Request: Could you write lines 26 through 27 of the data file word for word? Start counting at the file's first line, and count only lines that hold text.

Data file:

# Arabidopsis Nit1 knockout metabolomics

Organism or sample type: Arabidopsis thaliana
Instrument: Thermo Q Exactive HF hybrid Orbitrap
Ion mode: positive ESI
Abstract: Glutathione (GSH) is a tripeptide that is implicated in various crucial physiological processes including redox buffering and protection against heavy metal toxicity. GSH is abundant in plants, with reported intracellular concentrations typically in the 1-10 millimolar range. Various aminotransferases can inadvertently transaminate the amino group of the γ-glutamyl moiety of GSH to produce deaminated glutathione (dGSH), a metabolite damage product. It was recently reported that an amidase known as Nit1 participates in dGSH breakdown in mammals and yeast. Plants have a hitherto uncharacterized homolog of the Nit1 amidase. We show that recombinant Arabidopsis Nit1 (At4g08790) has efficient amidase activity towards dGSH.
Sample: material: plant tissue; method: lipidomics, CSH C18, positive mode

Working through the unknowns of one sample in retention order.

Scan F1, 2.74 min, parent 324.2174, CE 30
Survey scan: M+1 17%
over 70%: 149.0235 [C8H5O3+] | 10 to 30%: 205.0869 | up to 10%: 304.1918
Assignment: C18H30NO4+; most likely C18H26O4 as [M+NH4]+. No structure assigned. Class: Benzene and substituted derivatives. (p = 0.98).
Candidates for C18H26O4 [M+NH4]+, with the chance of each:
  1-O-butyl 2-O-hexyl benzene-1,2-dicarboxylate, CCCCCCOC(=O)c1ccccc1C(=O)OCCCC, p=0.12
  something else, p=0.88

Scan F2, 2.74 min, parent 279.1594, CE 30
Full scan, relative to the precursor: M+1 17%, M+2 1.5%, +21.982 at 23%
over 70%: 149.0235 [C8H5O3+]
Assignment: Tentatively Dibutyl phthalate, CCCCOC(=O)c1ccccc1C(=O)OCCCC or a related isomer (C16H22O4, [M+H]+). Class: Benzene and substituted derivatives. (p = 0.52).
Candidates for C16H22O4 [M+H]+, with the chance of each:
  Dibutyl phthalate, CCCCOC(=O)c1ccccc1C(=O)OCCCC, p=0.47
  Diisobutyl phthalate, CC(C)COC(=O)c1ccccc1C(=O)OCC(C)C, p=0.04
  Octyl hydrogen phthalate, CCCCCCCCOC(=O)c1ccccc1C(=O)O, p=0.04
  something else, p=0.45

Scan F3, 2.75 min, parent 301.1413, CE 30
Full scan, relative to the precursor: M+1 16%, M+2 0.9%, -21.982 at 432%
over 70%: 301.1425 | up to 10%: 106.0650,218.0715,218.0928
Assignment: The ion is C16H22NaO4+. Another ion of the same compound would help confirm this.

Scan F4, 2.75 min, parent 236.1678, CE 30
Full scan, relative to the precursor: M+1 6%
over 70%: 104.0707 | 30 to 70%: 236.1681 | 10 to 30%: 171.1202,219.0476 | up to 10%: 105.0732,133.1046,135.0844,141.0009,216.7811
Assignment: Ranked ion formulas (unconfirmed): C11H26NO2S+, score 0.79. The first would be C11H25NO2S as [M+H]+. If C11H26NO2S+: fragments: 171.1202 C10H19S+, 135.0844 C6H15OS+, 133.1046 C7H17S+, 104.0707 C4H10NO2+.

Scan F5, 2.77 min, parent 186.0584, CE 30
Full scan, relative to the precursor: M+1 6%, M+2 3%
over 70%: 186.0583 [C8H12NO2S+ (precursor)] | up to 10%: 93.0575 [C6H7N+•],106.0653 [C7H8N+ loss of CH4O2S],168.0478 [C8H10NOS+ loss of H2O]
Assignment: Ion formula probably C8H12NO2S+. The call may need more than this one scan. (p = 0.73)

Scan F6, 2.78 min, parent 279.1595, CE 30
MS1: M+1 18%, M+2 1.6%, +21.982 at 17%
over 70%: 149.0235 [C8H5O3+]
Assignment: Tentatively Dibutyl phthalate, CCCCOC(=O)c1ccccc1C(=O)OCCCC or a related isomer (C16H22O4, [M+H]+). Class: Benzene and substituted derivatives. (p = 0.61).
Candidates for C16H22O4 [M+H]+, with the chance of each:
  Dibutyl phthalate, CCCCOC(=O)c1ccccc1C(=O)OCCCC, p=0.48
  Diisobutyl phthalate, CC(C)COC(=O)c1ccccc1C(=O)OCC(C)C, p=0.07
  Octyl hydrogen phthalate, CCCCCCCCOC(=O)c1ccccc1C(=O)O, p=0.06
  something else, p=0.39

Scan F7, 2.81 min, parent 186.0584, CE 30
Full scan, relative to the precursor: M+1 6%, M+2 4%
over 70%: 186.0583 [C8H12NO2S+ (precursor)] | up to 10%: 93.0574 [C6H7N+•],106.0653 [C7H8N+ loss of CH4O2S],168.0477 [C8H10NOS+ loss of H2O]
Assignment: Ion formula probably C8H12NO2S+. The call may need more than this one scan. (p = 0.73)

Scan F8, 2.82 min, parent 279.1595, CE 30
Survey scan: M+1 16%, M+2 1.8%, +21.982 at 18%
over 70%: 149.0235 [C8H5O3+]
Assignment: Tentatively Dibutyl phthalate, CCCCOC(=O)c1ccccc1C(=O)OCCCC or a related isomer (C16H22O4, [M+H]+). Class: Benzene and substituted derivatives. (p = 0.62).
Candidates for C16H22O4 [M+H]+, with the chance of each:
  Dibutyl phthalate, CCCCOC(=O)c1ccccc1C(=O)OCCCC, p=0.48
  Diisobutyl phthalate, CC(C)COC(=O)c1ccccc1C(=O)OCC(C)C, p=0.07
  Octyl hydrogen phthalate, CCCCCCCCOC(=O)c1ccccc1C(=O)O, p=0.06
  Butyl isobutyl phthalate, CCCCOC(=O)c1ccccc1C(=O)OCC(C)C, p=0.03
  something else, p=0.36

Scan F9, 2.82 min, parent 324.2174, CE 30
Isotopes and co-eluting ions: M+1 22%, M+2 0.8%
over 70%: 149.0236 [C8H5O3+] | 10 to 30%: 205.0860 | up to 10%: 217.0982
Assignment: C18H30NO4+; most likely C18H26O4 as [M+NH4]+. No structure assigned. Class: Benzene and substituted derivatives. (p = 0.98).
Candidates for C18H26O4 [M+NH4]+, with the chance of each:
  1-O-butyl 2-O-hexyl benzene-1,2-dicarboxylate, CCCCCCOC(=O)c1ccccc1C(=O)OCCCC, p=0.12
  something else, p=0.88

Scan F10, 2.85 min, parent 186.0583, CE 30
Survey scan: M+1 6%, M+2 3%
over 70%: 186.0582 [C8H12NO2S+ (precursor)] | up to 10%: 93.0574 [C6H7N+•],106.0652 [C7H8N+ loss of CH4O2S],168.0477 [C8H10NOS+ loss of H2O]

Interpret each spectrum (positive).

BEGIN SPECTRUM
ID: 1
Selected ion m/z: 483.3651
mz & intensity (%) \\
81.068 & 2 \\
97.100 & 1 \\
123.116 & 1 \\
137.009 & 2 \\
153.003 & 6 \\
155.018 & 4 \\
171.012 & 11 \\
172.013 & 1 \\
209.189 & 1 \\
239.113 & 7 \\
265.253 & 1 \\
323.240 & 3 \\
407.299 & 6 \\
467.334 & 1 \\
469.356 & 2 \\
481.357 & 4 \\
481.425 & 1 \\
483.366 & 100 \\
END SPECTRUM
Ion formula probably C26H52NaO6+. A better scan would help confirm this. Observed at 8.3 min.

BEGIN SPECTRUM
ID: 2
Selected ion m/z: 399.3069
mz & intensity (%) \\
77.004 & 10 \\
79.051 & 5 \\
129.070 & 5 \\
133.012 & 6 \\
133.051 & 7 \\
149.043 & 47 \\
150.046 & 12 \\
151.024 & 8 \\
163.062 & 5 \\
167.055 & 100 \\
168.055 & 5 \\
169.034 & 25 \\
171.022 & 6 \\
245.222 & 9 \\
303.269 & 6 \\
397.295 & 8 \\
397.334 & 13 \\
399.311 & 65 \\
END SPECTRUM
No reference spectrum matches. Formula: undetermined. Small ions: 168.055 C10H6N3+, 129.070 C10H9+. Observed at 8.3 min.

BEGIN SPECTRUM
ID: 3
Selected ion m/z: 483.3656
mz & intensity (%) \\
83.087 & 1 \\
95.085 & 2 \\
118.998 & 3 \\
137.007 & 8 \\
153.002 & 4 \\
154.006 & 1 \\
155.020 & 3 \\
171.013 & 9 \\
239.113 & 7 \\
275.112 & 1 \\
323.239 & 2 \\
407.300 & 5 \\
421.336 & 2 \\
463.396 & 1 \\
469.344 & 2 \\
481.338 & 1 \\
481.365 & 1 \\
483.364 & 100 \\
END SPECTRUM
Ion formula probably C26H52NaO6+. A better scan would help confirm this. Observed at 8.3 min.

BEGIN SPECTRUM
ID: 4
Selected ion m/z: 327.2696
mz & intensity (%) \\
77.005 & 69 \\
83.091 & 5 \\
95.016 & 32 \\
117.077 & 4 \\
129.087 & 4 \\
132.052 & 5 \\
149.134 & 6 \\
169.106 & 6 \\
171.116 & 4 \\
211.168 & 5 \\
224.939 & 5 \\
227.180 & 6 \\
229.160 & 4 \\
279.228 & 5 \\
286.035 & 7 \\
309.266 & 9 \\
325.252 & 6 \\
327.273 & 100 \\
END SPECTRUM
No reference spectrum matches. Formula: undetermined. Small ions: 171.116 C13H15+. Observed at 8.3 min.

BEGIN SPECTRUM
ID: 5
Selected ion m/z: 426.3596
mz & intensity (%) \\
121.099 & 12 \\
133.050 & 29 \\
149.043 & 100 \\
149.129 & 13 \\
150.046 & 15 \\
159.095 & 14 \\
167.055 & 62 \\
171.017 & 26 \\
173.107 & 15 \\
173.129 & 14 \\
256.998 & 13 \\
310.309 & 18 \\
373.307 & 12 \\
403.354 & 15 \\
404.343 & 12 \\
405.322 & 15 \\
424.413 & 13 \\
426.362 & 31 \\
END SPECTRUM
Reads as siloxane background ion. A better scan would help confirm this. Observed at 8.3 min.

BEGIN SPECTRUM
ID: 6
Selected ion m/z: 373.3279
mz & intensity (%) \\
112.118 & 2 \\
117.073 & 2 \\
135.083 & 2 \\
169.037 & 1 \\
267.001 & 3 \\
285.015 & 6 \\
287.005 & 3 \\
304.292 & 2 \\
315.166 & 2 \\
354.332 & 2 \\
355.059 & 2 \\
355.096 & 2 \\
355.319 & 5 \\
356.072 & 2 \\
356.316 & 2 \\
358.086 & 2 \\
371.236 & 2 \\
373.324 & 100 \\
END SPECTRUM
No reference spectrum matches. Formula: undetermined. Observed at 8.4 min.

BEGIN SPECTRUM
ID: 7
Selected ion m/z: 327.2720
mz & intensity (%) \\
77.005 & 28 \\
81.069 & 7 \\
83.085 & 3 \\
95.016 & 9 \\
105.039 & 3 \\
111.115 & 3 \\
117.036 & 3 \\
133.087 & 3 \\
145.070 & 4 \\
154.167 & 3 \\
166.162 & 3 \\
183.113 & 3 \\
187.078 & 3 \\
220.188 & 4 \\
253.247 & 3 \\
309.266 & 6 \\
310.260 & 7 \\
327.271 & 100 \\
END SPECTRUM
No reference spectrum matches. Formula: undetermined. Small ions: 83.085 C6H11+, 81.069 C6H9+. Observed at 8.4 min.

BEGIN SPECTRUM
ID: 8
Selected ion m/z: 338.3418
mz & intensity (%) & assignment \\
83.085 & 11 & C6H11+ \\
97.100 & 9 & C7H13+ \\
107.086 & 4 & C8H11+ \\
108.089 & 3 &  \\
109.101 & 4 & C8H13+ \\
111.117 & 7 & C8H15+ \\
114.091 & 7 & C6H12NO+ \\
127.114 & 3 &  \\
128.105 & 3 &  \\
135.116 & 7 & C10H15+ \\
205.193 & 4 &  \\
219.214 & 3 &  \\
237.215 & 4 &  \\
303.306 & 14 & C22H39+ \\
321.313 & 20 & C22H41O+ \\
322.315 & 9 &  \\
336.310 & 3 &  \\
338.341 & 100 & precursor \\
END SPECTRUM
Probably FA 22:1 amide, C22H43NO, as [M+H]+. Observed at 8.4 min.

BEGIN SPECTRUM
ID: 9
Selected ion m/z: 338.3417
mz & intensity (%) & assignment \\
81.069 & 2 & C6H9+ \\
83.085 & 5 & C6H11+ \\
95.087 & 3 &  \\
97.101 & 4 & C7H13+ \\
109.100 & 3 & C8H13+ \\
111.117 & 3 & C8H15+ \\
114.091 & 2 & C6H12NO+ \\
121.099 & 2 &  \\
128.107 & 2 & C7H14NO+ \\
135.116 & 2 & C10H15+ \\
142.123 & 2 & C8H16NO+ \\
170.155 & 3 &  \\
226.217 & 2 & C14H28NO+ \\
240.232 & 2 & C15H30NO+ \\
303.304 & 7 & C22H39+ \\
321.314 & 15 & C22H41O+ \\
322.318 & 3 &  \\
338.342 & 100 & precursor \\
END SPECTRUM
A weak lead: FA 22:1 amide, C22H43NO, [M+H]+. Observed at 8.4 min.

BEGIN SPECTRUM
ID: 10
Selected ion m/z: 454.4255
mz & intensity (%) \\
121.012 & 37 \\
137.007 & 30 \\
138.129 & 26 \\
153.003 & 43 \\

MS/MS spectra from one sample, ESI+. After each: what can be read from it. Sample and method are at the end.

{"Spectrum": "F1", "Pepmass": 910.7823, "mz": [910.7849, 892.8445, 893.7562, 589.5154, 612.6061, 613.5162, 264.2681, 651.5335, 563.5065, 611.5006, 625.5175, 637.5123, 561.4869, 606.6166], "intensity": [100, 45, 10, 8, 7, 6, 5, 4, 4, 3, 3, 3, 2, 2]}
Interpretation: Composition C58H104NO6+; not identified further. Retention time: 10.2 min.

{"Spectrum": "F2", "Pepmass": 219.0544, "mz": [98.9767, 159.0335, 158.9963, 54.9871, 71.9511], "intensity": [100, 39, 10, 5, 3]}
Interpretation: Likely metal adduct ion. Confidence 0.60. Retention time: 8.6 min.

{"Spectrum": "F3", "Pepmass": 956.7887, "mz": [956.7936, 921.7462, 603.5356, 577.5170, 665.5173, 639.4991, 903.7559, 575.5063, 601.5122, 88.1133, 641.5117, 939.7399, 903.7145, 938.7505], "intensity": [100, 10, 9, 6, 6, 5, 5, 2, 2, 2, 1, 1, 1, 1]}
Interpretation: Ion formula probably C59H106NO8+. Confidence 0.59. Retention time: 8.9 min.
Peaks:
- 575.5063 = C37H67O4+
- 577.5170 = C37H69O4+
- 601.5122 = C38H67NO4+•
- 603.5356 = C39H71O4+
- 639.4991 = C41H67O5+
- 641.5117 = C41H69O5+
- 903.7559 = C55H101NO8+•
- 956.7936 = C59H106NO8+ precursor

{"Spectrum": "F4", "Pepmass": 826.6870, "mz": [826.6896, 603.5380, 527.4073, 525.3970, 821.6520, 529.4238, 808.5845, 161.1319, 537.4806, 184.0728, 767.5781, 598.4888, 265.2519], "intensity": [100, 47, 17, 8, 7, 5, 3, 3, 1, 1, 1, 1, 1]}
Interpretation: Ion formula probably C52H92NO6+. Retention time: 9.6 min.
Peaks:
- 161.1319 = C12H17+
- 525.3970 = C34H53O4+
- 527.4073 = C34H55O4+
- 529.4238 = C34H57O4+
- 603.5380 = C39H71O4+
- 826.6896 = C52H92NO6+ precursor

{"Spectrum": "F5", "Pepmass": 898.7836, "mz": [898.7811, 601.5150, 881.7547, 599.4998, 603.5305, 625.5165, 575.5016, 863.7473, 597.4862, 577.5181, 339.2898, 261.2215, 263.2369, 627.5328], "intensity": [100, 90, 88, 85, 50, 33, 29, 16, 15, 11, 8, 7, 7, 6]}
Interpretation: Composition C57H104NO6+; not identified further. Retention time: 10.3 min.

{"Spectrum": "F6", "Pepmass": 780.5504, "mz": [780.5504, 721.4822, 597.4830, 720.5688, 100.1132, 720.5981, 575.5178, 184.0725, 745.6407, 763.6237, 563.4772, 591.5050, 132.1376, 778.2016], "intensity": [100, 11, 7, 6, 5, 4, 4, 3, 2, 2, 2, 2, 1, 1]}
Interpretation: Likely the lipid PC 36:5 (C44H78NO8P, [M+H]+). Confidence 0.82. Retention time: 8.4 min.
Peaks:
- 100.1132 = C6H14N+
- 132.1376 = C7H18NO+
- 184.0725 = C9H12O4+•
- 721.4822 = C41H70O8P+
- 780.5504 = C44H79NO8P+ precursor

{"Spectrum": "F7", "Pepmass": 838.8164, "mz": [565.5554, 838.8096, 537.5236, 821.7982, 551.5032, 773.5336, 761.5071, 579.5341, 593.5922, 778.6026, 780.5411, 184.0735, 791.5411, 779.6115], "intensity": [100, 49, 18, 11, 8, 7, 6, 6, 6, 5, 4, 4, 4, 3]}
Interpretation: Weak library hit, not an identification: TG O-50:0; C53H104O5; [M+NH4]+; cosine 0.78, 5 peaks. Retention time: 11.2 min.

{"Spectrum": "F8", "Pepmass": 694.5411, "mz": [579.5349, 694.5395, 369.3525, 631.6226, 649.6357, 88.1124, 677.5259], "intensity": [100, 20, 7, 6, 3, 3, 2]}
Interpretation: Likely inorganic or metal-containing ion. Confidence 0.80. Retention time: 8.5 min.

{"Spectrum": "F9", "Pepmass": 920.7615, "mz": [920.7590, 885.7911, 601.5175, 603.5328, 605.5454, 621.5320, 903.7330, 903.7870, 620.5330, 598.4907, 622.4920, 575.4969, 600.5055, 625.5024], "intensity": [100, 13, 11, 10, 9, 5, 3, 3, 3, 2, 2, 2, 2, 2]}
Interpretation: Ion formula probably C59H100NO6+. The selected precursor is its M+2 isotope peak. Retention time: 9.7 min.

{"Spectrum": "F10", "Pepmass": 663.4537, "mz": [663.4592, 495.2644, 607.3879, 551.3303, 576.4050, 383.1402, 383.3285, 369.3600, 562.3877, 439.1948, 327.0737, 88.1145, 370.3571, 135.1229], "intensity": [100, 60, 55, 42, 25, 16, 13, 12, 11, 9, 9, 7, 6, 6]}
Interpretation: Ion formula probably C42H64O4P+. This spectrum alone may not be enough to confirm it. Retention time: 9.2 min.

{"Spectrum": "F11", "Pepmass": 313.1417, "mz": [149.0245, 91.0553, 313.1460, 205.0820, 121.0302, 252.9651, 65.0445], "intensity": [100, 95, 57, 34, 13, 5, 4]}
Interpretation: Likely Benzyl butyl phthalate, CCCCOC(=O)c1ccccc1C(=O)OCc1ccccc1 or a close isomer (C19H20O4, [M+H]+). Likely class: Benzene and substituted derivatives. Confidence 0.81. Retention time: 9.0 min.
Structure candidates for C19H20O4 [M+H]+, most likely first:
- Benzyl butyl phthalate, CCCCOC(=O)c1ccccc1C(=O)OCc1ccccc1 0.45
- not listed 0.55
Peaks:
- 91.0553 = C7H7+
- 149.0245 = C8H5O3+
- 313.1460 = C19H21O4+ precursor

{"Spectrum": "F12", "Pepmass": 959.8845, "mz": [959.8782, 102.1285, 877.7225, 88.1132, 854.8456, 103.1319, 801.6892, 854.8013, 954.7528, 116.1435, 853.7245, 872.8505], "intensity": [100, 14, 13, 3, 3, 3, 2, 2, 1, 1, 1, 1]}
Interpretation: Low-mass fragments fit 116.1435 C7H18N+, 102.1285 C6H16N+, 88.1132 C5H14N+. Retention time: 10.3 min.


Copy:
over 70%: 301.1425 | up to 10%: 106.0650,218.0715,218.0928
Assignment: The ion is C16H22NaO4+. Another ion of the same compound would help confirm this.